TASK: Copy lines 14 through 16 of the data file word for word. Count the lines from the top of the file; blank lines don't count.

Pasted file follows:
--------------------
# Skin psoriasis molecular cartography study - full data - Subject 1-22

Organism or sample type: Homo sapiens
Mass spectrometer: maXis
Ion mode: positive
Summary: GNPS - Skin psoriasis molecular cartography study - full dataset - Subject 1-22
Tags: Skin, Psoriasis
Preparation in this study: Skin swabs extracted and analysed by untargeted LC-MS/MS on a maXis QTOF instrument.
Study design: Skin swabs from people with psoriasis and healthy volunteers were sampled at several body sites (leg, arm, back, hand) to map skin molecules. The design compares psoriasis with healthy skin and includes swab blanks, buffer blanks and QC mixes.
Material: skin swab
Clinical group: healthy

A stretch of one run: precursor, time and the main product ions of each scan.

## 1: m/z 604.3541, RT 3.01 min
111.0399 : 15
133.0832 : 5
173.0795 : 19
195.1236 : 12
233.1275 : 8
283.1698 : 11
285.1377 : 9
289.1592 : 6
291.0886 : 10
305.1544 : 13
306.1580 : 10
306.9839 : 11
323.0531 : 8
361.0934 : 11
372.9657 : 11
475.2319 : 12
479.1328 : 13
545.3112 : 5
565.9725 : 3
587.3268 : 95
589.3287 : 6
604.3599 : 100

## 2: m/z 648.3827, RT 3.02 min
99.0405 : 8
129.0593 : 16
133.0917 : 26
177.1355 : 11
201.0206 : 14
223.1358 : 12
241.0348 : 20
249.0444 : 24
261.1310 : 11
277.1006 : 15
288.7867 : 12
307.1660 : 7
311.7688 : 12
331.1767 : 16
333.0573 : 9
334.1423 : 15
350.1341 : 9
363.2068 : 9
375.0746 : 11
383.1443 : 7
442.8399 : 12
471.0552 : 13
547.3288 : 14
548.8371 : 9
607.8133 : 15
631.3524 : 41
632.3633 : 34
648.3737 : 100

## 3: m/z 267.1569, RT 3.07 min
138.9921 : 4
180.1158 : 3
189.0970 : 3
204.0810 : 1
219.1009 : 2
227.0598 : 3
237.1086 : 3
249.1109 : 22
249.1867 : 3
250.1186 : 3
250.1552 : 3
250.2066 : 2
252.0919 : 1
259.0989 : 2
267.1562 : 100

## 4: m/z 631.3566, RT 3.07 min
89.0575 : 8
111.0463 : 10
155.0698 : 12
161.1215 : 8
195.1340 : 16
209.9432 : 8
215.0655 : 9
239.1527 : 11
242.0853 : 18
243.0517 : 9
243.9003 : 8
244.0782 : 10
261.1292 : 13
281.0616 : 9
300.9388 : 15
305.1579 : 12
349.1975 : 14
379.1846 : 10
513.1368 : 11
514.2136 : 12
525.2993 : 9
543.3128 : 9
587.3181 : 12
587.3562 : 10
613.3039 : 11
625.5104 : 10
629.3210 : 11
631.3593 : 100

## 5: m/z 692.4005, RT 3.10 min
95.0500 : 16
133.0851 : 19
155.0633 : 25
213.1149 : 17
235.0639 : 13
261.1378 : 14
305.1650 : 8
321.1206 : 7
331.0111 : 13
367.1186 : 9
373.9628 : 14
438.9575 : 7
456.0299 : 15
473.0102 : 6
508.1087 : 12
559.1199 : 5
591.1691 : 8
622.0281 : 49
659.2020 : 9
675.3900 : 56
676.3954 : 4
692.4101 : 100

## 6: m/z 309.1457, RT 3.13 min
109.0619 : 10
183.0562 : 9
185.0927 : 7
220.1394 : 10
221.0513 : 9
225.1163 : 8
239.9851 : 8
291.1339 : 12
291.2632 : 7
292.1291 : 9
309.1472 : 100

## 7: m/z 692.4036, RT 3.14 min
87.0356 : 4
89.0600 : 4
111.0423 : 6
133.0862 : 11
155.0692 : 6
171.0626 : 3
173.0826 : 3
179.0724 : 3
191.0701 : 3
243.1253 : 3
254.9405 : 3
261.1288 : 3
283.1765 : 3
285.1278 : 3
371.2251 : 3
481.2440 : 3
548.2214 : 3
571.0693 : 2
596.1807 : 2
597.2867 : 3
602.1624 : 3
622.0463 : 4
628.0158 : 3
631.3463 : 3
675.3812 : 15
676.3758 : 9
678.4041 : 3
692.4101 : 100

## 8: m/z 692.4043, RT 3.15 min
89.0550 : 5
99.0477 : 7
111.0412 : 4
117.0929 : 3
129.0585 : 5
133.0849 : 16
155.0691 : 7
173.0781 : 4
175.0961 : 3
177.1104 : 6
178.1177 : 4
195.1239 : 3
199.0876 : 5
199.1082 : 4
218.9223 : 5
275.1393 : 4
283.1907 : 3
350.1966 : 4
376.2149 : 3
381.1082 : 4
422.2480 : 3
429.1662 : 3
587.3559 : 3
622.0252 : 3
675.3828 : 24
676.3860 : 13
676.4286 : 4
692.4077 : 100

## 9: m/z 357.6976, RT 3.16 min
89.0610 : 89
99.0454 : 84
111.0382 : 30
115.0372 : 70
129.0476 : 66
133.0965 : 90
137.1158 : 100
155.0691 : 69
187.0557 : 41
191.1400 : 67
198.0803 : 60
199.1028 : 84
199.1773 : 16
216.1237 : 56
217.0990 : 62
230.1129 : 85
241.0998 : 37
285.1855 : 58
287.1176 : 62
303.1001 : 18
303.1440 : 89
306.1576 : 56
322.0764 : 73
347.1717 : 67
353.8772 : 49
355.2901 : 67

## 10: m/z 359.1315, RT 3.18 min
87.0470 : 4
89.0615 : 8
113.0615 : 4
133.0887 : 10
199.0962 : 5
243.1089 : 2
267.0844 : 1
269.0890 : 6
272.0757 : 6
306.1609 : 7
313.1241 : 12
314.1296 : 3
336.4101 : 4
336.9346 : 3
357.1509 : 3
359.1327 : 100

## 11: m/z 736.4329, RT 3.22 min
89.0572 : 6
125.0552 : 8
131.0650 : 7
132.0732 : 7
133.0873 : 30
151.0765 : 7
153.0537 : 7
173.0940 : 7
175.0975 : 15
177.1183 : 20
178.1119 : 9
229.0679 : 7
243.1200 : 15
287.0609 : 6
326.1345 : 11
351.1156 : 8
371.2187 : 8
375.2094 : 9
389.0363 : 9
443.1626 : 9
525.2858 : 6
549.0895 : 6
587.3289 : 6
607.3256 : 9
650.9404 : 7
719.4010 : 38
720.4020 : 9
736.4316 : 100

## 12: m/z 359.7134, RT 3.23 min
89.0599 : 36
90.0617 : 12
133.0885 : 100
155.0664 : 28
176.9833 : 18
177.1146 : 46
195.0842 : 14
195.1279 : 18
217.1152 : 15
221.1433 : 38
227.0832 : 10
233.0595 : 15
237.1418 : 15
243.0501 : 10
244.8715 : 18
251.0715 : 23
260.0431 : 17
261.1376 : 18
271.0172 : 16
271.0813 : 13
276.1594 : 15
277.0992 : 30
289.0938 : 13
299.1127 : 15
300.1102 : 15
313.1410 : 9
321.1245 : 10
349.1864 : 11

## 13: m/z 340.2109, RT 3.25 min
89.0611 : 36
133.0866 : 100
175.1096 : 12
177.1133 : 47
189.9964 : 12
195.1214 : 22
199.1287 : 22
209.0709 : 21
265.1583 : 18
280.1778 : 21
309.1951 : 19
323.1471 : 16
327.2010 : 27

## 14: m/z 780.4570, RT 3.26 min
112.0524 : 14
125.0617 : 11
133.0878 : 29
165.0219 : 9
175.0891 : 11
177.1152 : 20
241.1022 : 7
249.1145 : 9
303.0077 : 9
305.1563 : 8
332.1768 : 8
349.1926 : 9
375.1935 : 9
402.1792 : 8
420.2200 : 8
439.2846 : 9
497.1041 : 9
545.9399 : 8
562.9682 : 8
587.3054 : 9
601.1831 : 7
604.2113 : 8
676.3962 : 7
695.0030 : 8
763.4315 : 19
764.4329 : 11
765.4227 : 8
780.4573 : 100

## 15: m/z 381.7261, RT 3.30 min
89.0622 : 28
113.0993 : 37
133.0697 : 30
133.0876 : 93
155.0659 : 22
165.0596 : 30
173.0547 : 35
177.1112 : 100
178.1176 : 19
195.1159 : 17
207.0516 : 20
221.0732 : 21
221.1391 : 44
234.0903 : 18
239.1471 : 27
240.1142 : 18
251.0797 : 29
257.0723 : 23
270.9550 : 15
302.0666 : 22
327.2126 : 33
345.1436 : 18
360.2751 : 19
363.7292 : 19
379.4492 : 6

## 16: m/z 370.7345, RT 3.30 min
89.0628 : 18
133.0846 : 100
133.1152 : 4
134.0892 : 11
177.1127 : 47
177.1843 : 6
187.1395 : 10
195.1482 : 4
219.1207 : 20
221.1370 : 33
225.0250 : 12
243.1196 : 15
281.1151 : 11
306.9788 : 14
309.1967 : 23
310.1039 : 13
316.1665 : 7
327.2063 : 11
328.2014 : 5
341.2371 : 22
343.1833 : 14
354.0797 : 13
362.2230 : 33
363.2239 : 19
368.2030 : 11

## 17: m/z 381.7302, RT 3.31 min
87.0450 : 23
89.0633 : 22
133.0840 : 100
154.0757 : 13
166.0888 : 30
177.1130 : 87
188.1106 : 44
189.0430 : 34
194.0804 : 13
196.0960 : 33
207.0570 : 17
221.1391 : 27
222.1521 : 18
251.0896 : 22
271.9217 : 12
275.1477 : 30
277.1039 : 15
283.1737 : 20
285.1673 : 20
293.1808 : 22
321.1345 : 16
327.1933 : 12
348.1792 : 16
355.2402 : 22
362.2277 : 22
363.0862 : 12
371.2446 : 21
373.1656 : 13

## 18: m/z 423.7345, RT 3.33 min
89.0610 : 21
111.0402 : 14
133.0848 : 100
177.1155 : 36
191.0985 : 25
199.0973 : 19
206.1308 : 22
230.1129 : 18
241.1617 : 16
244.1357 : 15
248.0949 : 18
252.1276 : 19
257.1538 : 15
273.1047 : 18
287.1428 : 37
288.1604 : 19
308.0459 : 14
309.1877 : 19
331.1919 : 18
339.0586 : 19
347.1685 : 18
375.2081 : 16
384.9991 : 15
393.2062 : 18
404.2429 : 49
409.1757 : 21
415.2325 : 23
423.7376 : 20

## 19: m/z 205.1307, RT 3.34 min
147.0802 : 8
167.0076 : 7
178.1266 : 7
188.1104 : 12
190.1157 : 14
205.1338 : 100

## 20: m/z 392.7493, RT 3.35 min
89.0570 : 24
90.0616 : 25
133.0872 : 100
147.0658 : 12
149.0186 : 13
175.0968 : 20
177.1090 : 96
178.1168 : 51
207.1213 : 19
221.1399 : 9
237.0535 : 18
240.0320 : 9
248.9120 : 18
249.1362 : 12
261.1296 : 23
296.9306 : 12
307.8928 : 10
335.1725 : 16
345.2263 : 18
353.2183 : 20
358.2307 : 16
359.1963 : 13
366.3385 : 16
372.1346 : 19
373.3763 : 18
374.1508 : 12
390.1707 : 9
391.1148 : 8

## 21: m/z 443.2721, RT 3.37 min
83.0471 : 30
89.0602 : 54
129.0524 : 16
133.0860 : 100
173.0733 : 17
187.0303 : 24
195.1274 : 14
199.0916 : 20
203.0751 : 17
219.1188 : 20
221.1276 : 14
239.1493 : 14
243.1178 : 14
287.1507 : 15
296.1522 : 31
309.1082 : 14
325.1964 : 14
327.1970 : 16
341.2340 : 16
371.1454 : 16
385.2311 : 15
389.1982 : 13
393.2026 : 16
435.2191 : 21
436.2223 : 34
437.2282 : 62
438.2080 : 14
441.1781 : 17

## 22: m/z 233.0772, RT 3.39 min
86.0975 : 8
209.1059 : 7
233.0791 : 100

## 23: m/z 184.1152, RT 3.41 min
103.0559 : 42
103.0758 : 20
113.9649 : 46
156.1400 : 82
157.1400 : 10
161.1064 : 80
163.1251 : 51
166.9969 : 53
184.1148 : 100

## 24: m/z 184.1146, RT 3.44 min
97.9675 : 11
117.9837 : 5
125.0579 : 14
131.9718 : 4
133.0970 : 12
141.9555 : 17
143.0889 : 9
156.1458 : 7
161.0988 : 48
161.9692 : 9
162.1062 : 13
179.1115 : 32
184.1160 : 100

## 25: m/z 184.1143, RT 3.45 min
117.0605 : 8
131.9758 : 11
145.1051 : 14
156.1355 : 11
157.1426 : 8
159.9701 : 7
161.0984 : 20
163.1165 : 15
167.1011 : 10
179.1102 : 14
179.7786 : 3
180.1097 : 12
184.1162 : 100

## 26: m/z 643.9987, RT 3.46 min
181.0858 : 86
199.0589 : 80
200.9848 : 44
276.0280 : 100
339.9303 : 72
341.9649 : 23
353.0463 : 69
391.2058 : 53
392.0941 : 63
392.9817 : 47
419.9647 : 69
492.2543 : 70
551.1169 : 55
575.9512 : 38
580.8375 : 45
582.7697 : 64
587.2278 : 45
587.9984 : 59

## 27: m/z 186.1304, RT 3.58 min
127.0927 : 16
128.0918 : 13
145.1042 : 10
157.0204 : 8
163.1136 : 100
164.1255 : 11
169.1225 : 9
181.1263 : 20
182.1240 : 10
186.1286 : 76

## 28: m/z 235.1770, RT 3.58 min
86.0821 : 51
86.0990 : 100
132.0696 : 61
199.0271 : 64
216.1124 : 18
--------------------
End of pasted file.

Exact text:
133.0832 : 5
173.0795 : 19
195.1236 : 12